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Moye v. Corcoran

November 9, 2009


The opinion of the court was delivered by: VICTOR E. Bianchini United States Magistrate Judge


I. Introduction

Pro se petitioner DeMario Moye ("Moye" or "petitioner") has filed a petition for a writ of habeas corpus pursuant to 28 U.S.C. § 2254 challenging the constitutionality of his custody resulting from a judgment convicting him, following a jury trial in Erie County Court, of attempted assault in the first degree and criminal possession of a weapon in the second degree.

The parties have consented to disposition of this matter by a magistrate judge pursuant to 28 U.S.C. § 636(c)(1).

II. Factual Background and Procedural History

Moye originally was indicted on five criminal counts: attempted murder (N.Y. Penal Law ("P.L.") §§ 110.00, 125.25), attempted assault in the first degree (P.L. §§ 110.00, 120.10(1)), criminal possession of a weapon in the second degree (P.L. § 265.03(2)), and two counts of endangering the welfare of a child (P.L. § 260.10(1). The charges stemmed from Moye's shooting of Robert Staples ("Staples" or "the victim") on August 22, 2001, while Staples was sitting on his porch with his fiancee, Elizabeth Moore ("Moore"), and their twin sons.

Moore and Staples testified that at about 6:30 p.m., petitioner rode up on his bicycle, stopped on the street directly in front of the porch, directed an epithet at Staples and challenged Staples to a fight. T.51-54, 71-75.*fn1 Staples recognized petitioner from previous occasions on which petitioner had stared at him from inside a passing car. T.77-78. Staples began to unbutton his shirt and said, "give me a minute, I'm going to walk up to the corner, whatever you want to do we can do it when we get to the corner, just let me get my kids out of the way." T.80-81. Staples then told Moore to take the children inside the house. T.82.

Staples' fiancee, Moore, testified that Staples responded to petitioner's threat by saying "I don't even know you," and suggesting that he and petitioner "go down to the corner and talk about this." T.55. Moore asked, "Is this all over a girl?" T.82. Petitioner answered, "No," and directed the same epithet at Staples and insisted that he knew Staples. T.82-83.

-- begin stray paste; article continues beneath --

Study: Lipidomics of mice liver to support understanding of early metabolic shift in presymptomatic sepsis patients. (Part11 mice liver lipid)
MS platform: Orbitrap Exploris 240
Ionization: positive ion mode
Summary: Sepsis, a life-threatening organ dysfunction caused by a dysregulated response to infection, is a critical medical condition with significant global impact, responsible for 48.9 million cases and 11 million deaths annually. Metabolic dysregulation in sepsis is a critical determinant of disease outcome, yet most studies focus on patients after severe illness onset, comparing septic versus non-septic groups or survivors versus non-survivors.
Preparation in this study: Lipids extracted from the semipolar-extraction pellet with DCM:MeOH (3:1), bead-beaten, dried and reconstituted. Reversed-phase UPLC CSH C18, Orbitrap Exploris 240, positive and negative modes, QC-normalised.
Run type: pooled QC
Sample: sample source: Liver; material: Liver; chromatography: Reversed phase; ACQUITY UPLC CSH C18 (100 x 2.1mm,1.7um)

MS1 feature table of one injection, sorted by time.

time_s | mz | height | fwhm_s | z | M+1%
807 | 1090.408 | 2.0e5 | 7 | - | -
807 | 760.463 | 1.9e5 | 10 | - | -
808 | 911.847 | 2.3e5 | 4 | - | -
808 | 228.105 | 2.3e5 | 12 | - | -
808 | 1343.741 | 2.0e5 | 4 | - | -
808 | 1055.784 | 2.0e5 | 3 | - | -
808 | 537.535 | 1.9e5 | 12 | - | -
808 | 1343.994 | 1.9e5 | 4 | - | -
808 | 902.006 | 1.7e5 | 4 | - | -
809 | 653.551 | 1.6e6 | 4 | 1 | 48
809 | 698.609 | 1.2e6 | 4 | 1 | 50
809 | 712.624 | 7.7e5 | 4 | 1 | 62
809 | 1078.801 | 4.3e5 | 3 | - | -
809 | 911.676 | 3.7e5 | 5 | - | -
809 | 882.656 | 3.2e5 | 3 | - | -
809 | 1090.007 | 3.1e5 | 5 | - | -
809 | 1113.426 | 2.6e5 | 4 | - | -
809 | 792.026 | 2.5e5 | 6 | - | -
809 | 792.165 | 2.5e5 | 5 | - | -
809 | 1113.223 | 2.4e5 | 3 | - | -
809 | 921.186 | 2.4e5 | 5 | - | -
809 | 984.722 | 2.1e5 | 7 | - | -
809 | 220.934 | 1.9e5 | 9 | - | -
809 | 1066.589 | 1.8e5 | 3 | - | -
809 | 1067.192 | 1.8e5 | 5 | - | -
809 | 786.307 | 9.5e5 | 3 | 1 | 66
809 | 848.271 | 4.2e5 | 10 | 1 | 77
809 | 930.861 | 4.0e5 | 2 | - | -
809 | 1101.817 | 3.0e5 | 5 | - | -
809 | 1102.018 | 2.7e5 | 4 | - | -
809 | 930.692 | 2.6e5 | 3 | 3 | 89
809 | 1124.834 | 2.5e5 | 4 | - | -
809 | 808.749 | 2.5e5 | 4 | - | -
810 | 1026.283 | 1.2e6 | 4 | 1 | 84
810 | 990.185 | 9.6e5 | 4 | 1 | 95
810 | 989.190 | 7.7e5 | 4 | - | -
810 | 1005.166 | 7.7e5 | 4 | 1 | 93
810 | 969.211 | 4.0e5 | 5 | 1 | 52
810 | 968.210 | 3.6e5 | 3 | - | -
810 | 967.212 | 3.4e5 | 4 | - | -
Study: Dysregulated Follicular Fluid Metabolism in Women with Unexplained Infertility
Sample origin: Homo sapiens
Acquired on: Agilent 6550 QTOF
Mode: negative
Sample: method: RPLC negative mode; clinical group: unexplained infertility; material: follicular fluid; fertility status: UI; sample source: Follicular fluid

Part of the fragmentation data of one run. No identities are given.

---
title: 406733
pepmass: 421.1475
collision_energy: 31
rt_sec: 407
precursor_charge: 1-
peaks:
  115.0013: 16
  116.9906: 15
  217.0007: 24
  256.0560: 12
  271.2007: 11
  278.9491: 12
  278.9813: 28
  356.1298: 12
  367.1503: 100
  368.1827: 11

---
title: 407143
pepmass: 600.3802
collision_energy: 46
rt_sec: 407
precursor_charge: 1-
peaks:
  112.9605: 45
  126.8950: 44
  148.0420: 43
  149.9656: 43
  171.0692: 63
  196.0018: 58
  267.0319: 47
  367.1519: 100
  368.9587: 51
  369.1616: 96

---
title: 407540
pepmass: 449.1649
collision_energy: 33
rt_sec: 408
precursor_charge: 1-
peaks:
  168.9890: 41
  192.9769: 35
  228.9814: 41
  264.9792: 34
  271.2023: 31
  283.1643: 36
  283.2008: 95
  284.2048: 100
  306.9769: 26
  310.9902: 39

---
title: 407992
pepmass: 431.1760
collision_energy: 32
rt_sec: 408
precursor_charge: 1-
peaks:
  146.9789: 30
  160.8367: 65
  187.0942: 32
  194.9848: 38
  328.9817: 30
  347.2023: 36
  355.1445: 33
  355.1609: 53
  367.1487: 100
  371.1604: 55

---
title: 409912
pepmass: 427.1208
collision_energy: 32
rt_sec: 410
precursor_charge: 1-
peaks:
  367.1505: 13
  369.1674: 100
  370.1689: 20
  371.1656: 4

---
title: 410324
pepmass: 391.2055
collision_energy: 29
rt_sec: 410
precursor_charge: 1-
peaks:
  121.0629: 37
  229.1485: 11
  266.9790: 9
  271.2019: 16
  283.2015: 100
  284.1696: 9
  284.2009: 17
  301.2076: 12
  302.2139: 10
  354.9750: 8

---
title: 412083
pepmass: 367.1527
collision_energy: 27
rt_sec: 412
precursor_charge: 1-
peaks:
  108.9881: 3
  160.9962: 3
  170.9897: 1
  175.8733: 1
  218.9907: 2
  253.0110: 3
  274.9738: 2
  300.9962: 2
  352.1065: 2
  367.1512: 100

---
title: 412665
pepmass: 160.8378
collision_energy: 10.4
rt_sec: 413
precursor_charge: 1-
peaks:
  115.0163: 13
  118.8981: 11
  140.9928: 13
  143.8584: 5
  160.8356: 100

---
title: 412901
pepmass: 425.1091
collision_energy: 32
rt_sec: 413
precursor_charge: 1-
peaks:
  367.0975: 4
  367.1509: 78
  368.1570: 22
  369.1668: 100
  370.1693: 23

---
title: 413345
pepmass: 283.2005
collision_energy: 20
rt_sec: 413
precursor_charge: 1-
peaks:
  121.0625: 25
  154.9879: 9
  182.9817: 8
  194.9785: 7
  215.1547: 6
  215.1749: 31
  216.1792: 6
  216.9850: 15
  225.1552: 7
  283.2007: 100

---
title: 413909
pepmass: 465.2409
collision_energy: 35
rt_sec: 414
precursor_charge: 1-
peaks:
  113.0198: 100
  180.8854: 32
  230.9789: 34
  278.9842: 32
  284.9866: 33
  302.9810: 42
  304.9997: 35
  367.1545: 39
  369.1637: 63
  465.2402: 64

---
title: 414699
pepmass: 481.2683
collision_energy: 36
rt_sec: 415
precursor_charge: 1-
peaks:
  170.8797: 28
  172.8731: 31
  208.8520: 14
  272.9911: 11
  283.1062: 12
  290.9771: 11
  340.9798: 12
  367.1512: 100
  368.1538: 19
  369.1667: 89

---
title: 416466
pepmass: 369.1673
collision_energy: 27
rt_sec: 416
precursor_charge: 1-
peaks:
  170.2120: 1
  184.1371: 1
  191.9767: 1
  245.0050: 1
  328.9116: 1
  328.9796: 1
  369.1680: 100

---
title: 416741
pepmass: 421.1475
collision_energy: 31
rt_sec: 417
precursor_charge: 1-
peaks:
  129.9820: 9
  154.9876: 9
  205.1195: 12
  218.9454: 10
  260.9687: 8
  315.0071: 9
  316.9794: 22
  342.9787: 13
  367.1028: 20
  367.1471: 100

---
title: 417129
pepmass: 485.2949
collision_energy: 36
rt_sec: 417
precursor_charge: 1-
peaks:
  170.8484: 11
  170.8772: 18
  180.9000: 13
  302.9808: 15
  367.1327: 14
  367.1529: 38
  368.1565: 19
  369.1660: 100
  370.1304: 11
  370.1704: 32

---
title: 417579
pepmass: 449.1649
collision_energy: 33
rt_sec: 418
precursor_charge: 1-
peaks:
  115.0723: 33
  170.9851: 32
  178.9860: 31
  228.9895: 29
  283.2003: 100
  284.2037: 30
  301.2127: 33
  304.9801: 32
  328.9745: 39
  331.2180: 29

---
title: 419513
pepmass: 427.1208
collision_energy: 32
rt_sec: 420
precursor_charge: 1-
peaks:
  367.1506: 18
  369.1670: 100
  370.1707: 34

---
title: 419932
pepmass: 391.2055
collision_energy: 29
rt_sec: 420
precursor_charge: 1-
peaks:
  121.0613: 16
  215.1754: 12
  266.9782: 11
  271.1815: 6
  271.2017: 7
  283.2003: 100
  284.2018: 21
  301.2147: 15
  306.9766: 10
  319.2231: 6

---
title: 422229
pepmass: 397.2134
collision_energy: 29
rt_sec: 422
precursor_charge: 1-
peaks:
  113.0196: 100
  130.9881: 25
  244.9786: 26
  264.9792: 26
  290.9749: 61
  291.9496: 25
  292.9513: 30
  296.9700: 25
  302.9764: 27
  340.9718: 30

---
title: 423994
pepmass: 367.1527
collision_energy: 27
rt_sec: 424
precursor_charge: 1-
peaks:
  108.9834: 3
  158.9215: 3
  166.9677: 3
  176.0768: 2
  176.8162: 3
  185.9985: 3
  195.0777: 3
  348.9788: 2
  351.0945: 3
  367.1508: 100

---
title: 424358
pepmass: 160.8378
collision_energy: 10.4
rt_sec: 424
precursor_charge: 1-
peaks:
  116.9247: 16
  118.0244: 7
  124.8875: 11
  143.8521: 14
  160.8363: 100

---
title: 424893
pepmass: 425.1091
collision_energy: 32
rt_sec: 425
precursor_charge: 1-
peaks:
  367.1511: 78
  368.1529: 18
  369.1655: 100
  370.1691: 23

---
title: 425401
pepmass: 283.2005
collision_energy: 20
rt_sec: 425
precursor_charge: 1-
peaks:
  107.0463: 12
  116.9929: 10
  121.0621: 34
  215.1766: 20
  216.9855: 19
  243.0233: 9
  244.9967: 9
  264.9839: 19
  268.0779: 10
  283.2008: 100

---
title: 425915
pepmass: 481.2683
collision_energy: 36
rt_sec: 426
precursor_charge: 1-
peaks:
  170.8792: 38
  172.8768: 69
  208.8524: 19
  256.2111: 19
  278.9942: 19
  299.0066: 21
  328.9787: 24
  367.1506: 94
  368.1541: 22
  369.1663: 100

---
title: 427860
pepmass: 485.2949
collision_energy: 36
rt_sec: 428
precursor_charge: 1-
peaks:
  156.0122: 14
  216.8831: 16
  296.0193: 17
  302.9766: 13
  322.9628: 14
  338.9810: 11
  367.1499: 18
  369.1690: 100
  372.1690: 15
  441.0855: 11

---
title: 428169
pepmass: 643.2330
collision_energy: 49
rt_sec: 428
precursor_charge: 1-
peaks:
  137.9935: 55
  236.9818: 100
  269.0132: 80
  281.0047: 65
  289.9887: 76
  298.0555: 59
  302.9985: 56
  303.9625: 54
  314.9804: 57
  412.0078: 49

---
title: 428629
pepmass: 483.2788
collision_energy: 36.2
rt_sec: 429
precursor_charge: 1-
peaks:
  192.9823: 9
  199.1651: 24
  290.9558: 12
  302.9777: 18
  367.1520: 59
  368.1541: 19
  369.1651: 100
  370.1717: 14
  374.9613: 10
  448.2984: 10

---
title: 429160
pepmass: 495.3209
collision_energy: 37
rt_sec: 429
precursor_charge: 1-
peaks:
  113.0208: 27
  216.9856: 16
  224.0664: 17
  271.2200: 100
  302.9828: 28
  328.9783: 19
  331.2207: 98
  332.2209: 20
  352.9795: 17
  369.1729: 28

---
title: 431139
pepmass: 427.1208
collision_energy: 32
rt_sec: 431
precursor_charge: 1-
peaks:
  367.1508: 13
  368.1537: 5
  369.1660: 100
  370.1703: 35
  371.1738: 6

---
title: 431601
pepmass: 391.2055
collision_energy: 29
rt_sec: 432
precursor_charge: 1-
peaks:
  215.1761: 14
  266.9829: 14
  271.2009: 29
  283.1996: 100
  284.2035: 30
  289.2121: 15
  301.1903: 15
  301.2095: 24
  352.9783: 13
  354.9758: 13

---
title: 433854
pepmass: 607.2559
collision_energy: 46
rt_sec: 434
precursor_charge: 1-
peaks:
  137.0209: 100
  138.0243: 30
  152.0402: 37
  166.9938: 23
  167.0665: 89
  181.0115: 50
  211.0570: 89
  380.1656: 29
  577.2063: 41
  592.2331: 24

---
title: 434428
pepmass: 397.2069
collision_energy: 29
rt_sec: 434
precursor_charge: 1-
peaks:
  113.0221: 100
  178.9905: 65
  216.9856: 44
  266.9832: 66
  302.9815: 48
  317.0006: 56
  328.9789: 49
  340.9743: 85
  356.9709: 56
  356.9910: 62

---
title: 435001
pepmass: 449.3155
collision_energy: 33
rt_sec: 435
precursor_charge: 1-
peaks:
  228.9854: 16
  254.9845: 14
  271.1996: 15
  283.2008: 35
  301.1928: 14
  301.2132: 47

Moore testified that petitioner, still seated on his bike, then pulled out a gun and shot at Staples. T.56-57. Moore grabbed the children and ran into the house, where she heard two more shots. T.57. Staples testified that as he started to come down off the porch, Moore grabbed the twins and went into the house, at which point petitioner pulled a small black revolver from his back pocket area and fired it straight at Staples. T.83-85, 102-103. Staples immediately ran into the house and slammed the door. T.85-87. Petitioner then rode away on his bicycle. T.87.

With respect to motive, Staples testified that defendant might have been angry because Staples had sex several times with a girl named "Net" from Guilford Street. T.89-90. Staples also said that he had been offered money on more than five occasions to "walk away" from the case.

T.90-92. On one occasion, petitioner's brother offered the money and on another occasion, petitioner's brother was present when money was offered to Staples. T.92-93.

Other prosecution witnesses included Thomas Hall, who testified that about a week before the shooting, petitioner had approached him and asked whether Staples was Hall's cousin.

T.112-13. Theresa Gilliam, who lived next door to Staples and Moore, was an eyewitness to the shooting. She saw Staples arguing with an individual on a bicycle who subsequently shot a gun at Staples and rode away. T.116-18.

Finally, the prosecution called several police witnesses. Officers Kevin Kennedy and Thomas McCarthy responded to a call of shots fired where they found that Staples' house had recently been hit by a round of gunfire. T.128-29, 172-74. After obtaining a description of the shooter, the officers named petitioner as the primary suspect. T.125, 132, 174. The next day, as Officers Kennedy and McCarthy were driving to petitioner's house to arrest him and en route, they drove past an individual on a bicycle whom they thought was petitioner. T.133, 175-76. When they drove by petitioner's house, they observed the bicycle, but did not see petitioner.

T.134, 177. Five to ten minutes later, the officers returned to petitioner's house; he was at home and they arrested him. T.134-35, 177-78.

According to the officers, petitioner appeared "nervous," "excited," and "agitated."